John Walton on Genesis One

John H. Walton (PhD, Hebrew Union College) is professor of Old Testament at Wheaton College Graduate School. He is the author or coauthor of several books, including Chronological and Background Charts of the Old Testament; Ancient Israelite Literature in Its Cultural Context; Covenant: God’s Purpose, God’s Plan; The IVP Bible Background Commentary: Old Testament; and A Survey of the Old Testament.

He has also written Genesis 1 as Ancient Cosmology (academic text) and the popular version, The Lost World of Genesis One: Ancient Cosmology and the Origins Debate (IVP, 2009), which I highly recommend.

I have found Walton’s interpretation of the biblical creation account(s) not only to be in keeping with the ancient historical context and the genres of OT literature, but also refreshing in how his views are throwing open the door to the allowance of scientific discovery in pursuit of God.

I think Walton’s research can be a tremendous encouragement to those evangelicals who wish to bridge the modern gap between faith and science.

Do you think evangelicals are often guilty of ignoring the ancient context of the biblical writers? Do you think a “literal” reading of all Scripture is more spiritual? How are you reconciling Scripture with scientific claims and discoveries being made about the nature of the universe?

D.D. Flowers, 2012.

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About David D. Flowers

David received a B.A. in Religion from East Texas Baptist University and a M.T.S. in Biblical Studies from Houston Graduate School of Theology. David was in student ministry for 7 years, taught Biblical Studies & Latin at The Woodlands Christian Academy for 5 years, and now pastors an Anabaptist congregation in Virginia. View all posts by David D. Flowers

4 responses to “John Walton on Genesis One

  • Jay B

    Greetings. Thanks for your web site!

  • revtimbrown

    Okay, I understand how Dr. Walton gets Temple imagery from Gen 1-2. And rest on the 7th day in the temple. But it doesn’t not follow that now the LORD God is working on the 7th day because the temple is a microcosm of the cosmos. I think his analogy to the Oval Office Rest becomes terrible eisegesis. According to Dr. Walton God’s rest is not the cessation of work, but the beginning of work. Huh?

    Literal or figurative, the text (Gen 2:2) says, “And on the seventh day God finished his work that he had done, and he rested on the seventh day from all his work that he has done.” How does he turn that into “Now that he’s set up, he starts running it”?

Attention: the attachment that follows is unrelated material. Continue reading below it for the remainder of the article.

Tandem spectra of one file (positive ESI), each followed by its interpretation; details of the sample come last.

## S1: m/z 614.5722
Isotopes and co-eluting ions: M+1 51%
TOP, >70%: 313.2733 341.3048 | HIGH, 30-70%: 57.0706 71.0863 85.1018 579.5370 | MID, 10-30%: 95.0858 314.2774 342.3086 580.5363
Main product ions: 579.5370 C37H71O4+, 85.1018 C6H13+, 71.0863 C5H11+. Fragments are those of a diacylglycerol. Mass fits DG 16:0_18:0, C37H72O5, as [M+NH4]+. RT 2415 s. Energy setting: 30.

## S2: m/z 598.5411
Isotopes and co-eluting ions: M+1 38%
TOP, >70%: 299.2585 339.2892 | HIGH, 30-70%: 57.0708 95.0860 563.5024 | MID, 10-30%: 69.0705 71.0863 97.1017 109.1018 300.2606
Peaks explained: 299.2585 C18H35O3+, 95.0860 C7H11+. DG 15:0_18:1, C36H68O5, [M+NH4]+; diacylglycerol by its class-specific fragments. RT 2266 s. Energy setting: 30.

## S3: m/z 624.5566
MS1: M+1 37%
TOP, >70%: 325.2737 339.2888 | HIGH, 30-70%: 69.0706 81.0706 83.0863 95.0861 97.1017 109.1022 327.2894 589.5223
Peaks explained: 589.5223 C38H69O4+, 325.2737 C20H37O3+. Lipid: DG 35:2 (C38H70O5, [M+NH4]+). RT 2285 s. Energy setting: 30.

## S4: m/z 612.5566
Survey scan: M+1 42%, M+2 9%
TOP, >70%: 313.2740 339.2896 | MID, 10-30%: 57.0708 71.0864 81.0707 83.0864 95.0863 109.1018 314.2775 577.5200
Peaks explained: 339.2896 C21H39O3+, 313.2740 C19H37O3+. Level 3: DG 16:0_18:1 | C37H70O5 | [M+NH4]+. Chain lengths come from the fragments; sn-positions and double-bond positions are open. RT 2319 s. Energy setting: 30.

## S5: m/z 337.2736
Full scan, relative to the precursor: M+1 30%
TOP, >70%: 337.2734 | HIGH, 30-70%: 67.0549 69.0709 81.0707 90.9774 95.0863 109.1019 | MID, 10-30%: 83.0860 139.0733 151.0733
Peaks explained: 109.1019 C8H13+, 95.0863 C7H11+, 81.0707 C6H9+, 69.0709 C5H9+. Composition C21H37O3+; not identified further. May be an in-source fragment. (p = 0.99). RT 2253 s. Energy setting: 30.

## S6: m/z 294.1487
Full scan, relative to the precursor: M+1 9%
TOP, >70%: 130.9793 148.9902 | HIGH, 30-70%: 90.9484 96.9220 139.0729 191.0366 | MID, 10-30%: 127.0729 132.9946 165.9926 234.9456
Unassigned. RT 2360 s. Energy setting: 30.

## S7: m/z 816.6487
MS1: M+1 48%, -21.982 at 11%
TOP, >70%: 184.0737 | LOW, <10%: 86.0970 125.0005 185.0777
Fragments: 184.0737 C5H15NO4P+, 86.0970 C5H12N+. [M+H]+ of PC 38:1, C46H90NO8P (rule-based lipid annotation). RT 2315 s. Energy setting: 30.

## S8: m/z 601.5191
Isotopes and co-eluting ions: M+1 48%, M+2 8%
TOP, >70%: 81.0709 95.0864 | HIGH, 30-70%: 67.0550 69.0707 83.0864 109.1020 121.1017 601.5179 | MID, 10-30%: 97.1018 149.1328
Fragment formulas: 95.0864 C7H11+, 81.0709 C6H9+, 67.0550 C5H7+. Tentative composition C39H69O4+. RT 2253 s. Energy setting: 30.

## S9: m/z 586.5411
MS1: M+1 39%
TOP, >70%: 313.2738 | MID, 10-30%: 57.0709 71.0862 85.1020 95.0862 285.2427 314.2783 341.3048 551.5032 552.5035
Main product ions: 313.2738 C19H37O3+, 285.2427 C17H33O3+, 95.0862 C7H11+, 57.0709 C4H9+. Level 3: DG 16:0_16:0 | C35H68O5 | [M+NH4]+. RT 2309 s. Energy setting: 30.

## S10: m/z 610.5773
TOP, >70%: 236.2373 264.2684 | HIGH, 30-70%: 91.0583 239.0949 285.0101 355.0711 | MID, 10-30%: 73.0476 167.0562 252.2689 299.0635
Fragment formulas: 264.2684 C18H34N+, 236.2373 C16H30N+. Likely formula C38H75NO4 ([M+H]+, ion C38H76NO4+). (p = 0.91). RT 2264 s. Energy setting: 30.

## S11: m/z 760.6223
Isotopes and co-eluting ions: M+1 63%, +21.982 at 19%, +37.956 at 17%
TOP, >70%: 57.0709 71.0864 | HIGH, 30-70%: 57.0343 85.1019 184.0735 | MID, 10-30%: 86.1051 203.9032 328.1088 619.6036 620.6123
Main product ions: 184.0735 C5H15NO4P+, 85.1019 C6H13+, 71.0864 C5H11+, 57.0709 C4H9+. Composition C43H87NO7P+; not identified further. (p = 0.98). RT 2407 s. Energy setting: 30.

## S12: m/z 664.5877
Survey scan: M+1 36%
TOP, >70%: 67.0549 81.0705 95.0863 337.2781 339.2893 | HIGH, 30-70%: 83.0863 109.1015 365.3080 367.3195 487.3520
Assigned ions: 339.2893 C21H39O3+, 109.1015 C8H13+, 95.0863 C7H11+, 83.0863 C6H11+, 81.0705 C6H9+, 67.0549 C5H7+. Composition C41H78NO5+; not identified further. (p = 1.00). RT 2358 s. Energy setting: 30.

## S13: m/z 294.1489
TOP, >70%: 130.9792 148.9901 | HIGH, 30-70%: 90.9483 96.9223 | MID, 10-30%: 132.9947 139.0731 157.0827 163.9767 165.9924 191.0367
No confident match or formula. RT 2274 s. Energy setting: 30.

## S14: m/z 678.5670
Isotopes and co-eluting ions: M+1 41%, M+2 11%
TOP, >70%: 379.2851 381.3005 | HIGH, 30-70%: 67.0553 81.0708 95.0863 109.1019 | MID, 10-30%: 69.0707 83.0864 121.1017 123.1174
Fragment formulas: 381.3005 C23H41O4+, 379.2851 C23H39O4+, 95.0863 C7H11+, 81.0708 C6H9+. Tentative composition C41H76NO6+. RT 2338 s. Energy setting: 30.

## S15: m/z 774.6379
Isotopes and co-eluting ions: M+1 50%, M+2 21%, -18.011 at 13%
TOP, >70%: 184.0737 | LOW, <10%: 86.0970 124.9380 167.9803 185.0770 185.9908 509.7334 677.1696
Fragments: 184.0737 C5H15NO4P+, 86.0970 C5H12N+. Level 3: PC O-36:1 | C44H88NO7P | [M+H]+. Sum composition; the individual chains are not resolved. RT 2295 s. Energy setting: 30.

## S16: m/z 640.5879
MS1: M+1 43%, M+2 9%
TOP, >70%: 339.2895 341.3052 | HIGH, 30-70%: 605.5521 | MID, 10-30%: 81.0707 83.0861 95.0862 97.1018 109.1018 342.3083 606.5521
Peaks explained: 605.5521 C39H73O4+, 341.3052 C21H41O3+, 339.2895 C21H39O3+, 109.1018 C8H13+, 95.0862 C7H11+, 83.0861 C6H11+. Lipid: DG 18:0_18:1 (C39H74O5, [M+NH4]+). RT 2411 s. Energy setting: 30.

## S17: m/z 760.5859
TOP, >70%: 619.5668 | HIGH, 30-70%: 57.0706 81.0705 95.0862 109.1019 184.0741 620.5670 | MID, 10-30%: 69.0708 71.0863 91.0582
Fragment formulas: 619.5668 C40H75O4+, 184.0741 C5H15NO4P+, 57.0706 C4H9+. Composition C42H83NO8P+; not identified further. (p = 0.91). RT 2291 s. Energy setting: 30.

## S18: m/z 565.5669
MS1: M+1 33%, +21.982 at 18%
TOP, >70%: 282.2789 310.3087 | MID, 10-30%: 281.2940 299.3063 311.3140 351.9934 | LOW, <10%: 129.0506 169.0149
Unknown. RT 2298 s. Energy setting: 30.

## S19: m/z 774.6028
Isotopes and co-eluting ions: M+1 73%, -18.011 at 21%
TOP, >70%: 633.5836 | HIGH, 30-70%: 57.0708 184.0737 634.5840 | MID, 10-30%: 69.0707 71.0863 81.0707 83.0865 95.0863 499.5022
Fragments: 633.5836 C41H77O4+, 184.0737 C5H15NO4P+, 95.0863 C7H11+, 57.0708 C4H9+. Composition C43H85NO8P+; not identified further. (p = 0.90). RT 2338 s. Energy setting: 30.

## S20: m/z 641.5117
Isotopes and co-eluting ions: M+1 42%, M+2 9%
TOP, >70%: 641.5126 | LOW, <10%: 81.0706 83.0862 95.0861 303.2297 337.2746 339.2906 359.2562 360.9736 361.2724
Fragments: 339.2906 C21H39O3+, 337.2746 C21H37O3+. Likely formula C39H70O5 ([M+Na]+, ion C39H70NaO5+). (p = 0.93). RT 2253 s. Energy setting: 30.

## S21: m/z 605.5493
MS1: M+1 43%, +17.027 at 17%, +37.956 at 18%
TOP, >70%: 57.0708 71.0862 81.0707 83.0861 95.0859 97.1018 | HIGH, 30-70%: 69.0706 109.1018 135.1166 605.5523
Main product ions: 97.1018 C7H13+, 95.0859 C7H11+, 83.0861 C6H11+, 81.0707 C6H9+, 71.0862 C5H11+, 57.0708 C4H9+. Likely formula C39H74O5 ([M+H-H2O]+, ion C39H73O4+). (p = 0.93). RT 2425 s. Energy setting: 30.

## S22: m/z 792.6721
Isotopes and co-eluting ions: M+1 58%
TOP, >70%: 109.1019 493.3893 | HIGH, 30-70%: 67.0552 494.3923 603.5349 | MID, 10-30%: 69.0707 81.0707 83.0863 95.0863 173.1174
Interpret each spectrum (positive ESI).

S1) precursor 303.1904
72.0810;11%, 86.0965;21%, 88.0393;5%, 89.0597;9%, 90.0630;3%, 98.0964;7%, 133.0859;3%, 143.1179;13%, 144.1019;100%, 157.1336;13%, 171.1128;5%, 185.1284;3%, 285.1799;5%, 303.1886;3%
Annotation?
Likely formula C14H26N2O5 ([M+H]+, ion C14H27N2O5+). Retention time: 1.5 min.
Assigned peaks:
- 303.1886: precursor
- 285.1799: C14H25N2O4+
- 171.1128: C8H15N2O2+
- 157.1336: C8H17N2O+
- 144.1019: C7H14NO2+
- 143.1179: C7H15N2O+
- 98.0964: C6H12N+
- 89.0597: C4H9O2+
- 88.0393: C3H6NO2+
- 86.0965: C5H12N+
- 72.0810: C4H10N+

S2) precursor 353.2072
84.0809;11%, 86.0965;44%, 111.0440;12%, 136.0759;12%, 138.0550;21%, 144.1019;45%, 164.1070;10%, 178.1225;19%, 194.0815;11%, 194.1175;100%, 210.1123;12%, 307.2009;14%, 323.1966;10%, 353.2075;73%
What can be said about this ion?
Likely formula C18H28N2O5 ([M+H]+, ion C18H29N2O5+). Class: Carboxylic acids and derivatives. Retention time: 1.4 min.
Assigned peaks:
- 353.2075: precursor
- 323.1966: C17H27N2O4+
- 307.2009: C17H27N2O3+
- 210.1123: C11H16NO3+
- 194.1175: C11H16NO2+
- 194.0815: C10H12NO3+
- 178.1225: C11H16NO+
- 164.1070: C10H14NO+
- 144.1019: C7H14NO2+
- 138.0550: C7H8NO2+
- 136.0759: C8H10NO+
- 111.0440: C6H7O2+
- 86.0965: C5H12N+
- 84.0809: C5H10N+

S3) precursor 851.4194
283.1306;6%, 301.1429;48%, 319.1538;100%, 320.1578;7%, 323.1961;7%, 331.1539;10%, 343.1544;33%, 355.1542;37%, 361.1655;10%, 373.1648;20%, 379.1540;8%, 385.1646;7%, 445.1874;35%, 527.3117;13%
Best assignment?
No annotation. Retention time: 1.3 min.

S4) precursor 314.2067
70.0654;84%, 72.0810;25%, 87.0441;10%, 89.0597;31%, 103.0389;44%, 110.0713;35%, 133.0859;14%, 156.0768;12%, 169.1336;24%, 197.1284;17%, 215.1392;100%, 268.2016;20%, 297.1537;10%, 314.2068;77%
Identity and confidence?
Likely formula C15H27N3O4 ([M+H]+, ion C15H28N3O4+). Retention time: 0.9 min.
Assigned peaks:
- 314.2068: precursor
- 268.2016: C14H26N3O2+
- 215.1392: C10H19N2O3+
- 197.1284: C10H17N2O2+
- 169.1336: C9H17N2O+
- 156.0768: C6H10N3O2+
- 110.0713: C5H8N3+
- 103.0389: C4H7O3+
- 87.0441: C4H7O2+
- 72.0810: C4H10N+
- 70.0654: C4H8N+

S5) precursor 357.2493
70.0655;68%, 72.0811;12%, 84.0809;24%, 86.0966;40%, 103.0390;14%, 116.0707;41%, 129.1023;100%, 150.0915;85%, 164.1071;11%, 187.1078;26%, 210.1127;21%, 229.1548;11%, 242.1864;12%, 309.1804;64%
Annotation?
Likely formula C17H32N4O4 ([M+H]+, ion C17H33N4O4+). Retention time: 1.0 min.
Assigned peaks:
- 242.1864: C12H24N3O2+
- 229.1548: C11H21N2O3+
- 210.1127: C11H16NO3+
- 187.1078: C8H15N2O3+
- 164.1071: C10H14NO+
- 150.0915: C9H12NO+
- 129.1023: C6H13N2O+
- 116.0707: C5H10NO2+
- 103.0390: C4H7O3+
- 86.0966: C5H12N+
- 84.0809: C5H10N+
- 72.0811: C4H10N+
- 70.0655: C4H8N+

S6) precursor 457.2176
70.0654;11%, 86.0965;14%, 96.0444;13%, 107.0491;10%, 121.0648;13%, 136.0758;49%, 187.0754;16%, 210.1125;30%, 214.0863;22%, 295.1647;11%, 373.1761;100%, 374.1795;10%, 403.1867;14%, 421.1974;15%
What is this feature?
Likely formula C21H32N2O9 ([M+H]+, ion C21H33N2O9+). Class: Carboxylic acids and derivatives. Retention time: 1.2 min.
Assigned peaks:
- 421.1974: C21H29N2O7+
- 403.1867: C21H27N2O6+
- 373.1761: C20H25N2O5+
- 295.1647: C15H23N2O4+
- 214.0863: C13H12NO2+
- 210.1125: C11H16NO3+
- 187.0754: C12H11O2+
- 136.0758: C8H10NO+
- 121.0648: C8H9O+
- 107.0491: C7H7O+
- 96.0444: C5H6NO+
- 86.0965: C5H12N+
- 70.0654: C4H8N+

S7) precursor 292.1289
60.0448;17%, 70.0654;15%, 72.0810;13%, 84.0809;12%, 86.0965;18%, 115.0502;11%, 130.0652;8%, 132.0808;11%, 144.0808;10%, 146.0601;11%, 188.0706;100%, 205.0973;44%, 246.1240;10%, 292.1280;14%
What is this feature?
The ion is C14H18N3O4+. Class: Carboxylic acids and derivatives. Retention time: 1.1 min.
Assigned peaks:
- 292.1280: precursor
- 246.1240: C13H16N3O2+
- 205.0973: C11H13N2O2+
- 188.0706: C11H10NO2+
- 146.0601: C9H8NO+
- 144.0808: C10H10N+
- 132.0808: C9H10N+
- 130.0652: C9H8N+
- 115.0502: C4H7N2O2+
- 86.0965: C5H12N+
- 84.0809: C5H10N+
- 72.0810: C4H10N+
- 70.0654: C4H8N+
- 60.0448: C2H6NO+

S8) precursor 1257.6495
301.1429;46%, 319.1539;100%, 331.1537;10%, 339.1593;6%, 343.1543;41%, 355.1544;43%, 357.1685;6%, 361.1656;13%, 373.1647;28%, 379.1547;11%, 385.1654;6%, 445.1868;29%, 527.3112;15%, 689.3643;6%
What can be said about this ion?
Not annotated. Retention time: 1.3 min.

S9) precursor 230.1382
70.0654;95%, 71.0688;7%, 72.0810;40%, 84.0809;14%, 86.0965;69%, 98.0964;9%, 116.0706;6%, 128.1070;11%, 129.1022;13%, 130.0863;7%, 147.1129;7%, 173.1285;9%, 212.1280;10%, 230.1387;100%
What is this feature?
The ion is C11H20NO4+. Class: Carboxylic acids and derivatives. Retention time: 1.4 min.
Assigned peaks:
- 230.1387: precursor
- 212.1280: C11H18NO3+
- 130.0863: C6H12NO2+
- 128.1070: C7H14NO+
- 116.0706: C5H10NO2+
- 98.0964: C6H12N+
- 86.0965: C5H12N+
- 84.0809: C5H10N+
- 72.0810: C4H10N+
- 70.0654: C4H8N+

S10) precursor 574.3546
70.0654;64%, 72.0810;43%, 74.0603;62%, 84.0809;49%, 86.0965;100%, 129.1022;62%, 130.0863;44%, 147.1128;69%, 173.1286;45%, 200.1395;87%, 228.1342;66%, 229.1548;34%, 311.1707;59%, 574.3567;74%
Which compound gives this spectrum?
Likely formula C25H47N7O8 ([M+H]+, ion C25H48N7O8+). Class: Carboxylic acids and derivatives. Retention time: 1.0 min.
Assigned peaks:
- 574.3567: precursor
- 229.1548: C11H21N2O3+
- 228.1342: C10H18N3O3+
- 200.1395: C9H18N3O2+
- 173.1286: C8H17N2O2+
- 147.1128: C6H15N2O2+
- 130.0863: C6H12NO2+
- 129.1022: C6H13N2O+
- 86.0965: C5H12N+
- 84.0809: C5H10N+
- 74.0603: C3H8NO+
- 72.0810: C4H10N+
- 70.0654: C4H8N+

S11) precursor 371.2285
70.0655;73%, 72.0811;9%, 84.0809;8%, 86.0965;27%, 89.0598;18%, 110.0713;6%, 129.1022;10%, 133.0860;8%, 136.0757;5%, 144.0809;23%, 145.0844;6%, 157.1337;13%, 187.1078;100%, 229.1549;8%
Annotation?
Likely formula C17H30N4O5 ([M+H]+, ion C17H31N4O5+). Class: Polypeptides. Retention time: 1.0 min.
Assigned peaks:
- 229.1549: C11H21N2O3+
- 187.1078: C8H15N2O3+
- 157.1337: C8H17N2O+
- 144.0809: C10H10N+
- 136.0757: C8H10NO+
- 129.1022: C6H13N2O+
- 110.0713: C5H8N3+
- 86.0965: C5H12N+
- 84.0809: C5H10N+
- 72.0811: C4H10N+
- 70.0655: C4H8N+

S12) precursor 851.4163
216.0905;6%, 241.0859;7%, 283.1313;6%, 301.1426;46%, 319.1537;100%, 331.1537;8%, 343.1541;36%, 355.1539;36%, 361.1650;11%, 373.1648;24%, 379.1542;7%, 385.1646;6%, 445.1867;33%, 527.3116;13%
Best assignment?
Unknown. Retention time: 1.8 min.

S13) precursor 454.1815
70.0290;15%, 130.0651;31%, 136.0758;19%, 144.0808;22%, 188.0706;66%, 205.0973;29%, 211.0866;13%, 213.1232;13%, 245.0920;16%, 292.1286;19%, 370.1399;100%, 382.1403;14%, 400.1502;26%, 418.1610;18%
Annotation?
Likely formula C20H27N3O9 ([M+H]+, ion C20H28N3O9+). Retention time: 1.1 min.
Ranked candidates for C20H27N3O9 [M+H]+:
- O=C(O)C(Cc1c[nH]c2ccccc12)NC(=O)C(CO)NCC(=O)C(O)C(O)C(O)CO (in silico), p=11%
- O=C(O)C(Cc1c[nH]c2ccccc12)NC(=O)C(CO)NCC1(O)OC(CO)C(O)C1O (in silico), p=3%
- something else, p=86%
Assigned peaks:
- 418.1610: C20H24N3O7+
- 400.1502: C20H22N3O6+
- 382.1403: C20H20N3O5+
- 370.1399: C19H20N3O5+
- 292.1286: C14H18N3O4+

Maybe on day 8.

    • David D. Flowers

      Tim, have you read Walton’s book? It will be important for you to hear his entire presentation of Genesis 1 as ancient cosmology and temple imagery. It is definitely a shift in the way this has been interpreted among a great number of evangelicals.

      Walton’s view is that this really isn’t about Scripture telling us all of the details in God’s creative process (especially since this is a prescientific era), but instead it sums up his creative action by describing the construction of a temple and the deity which reigns from his place of rest, from the throne of heaven. The “Sabbath” then becomes a day of resting in the knowledge that God is reigning and ruling from his seat of power over the whole cosmos.

      Imagine that. Sabbath was made for man, not man for the Sabbath. I think that’s where Jesus was correcting the interpretation of the Pharisees. Sabbath is about a time set aside to rest, in order that we recognize God’s power over all creation.

      His rest is for reigning. Our rest is for recognizing that reign. I think that’s good stuff.

  • Peter

    I found Walton’s thoughts interesting. I think that Genesis 1 is full of pictures of Christ and our Life in Him. The Temple view makes sense, in light of Christ as the Reality of the Temple. In response to your comment about bridging faith and modern science, here are some thoughts:

    There is some evidence to show that something happened between Genesis 1:1 and Genesis 1:2. It seems that God created the heavens and the earth in Genesis 1:1 and in Genesis 1:2 they had become fallen.

    A better translation of Genesis 1:2 is that the earth “became” a waste and a void.

    Jeremiah 4:23 describes the earth as a waste and a void under God’s judgement.

    Isaiah 45:18 says that God didn’t create the earth a waste.

    Also, in Genesis we see that the earth is under water, which is reminiscent of the earth being judged in the flood.

    I assume that the earth was under judgment from the rebellion of the angels with Lucifer.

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